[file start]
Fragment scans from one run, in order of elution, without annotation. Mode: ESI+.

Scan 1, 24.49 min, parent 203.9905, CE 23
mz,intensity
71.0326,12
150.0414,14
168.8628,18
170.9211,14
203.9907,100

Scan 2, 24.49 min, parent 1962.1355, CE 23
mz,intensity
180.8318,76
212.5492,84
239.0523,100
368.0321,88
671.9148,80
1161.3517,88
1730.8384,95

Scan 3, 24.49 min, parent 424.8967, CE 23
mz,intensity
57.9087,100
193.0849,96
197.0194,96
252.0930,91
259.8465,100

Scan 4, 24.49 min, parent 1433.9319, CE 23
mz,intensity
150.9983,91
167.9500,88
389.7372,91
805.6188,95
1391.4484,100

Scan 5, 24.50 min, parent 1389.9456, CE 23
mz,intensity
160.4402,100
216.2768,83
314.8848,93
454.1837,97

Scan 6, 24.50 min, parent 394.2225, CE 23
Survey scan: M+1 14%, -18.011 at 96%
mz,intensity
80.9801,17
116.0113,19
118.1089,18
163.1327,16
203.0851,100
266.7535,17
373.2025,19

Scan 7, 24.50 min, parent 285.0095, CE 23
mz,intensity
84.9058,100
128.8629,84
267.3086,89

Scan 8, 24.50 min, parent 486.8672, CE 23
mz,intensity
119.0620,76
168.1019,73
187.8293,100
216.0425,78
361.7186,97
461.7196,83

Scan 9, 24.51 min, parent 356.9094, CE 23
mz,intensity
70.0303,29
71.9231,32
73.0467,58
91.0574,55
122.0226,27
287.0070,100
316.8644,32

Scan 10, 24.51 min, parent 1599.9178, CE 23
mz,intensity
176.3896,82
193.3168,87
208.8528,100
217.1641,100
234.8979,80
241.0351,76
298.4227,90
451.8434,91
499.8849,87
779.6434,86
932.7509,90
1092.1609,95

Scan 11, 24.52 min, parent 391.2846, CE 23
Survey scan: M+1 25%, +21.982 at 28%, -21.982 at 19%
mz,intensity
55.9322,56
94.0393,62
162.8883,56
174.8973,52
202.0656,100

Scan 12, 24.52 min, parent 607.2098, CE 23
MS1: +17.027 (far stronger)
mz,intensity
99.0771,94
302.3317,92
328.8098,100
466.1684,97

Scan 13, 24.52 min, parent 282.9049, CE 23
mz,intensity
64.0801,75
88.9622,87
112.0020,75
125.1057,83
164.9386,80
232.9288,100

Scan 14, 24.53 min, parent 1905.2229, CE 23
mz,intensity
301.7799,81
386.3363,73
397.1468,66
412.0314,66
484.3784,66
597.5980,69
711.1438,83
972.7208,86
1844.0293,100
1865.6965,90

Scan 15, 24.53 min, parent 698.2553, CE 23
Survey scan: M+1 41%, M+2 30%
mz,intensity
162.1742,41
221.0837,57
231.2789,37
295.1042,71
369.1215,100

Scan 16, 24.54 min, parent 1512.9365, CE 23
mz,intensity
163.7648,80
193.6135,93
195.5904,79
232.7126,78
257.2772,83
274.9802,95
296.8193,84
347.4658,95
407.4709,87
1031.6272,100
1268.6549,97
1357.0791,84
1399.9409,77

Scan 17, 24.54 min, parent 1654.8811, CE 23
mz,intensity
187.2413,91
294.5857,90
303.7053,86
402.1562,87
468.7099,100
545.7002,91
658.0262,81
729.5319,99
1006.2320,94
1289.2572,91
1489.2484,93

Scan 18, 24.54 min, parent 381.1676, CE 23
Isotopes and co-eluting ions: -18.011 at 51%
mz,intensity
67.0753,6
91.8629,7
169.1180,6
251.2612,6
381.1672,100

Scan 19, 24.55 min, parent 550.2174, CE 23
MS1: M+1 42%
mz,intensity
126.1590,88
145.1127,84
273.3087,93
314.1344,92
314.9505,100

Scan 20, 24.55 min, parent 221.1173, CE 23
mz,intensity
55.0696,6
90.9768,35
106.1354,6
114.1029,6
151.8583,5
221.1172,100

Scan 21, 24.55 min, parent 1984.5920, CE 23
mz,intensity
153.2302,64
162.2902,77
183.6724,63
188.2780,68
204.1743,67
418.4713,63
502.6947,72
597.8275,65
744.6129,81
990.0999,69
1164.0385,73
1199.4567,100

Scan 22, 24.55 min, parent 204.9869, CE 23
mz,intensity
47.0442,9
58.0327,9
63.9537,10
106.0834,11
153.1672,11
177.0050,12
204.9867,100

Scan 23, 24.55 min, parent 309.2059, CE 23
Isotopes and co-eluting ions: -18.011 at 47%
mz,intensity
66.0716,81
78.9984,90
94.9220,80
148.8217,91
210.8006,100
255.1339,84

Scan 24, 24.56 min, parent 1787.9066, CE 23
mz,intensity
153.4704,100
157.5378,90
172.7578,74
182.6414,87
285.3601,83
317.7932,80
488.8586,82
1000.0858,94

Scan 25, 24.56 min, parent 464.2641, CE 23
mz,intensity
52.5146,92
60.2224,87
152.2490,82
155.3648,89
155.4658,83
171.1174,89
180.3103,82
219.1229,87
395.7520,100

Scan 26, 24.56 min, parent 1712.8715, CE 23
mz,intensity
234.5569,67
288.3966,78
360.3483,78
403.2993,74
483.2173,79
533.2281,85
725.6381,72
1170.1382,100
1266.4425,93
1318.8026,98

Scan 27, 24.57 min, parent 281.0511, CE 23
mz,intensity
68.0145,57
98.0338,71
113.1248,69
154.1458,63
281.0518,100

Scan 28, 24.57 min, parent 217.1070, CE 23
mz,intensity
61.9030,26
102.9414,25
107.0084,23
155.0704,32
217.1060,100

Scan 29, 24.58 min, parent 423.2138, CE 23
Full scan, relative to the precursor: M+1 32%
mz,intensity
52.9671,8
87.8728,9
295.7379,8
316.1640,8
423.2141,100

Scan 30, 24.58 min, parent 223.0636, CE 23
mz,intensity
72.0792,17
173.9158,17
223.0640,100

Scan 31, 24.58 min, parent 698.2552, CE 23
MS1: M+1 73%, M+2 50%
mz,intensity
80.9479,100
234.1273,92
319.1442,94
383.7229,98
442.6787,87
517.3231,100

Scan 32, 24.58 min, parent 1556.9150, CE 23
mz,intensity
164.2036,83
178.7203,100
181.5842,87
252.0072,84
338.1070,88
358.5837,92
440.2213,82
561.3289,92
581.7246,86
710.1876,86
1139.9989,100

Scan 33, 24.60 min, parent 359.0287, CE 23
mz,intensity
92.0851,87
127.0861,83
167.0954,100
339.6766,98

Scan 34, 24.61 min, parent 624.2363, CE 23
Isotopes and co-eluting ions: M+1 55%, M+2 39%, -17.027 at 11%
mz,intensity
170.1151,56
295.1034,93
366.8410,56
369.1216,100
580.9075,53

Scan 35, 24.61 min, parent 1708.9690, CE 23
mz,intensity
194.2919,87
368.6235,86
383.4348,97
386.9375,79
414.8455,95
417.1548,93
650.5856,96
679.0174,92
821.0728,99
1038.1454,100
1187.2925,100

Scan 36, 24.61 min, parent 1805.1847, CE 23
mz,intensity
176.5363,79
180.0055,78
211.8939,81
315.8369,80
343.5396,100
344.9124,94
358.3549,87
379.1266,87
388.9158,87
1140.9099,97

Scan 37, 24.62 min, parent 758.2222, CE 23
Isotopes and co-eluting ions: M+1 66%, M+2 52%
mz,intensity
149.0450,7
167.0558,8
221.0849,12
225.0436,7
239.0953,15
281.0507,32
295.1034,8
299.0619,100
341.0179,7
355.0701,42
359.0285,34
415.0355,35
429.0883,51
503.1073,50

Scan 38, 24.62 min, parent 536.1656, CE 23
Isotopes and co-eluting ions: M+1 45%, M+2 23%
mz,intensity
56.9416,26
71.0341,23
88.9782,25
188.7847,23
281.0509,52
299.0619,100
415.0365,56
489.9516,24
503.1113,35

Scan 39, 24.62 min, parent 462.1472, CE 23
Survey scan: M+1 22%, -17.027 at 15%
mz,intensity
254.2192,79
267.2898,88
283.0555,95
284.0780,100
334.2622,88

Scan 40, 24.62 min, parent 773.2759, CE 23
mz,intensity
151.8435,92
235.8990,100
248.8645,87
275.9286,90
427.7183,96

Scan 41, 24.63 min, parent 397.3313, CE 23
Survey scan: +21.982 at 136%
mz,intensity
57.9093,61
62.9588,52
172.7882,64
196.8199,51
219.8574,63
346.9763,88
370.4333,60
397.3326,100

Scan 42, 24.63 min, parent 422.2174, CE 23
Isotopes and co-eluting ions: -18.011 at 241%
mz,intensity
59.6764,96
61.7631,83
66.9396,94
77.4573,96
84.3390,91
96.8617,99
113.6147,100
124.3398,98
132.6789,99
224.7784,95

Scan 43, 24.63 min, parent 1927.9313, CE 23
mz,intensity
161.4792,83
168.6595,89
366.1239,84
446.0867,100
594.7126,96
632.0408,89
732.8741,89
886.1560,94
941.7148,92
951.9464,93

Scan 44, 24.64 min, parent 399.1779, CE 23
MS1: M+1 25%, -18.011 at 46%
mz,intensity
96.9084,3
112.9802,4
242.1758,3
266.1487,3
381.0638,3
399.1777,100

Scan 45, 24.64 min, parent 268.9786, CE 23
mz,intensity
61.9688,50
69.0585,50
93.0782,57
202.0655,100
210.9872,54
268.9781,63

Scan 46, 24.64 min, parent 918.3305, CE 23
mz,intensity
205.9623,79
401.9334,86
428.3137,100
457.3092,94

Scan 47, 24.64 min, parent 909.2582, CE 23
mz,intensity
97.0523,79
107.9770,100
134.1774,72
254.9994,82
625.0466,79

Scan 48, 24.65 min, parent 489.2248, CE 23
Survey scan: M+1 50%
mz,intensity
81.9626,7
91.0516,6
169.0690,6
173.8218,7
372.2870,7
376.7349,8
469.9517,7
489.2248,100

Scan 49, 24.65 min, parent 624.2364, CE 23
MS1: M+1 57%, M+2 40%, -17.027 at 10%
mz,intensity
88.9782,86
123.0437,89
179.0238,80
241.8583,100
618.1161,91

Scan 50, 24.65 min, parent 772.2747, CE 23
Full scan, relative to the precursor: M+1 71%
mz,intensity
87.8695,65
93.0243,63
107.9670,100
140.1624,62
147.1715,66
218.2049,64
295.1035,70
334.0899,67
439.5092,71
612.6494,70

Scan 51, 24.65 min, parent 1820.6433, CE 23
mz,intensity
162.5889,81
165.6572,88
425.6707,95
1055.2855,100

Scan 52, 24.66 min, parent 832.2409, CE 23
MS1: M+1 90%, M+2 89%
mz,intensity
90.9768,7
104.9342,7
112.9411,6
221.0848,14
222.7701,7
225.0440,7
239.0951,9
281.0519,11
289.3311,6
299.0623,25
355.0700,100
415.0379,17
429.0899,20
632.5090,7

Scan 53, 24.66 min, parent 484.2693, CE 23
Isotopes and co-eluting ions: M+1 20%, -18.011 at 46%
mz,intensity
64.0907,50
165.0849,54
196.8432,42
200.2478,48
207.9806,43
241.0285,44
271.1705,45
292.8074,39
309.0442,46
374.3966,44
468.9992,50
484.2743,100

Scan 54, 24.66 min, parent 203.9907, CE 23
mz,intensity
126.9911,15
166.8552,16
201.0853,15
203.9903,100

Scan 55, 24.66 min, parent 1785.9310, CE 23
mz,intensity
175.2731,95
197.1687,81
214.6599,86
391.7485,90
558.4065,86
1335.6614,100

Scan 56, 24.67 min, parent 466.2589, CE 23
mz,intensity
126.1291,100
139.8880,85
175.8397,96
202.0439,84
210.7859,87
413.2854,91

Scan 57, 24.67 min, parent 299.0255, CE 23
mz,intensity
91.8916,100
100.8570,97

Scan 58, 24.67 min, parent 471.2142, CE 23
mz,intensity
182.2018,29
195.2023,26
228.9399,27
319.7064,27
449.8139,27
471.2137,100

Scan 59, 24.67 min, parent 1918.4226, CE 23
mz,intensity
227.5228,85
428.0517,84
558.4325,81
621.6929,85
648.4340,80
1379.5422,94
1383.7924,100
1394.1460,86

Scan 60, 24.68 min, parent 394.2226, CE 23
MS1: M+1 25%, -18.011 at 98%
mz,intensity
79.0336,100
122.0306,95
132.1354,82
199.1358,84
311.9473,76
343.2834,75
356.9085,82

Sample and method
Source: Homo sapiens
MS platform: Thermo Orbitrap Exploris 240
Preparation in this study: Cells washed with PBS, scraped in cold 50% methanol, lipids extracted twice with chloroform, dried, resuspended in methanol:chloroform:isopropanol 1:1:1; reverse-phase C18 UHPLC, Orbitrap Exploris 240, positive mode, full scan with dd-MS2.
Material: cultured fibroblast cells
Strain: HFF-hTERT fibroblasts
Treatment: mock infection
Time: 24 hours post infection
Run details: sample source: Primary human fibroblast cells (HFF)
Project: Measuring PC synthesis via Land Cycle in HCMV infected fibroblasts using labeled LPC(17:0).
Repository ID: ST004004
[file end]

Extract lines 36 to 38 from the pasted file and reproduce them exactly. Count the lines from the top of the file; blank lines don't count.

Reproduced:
314.8848,93
454.1837,97

Scan 6, 24.50 min, parent 394.2225, CE 23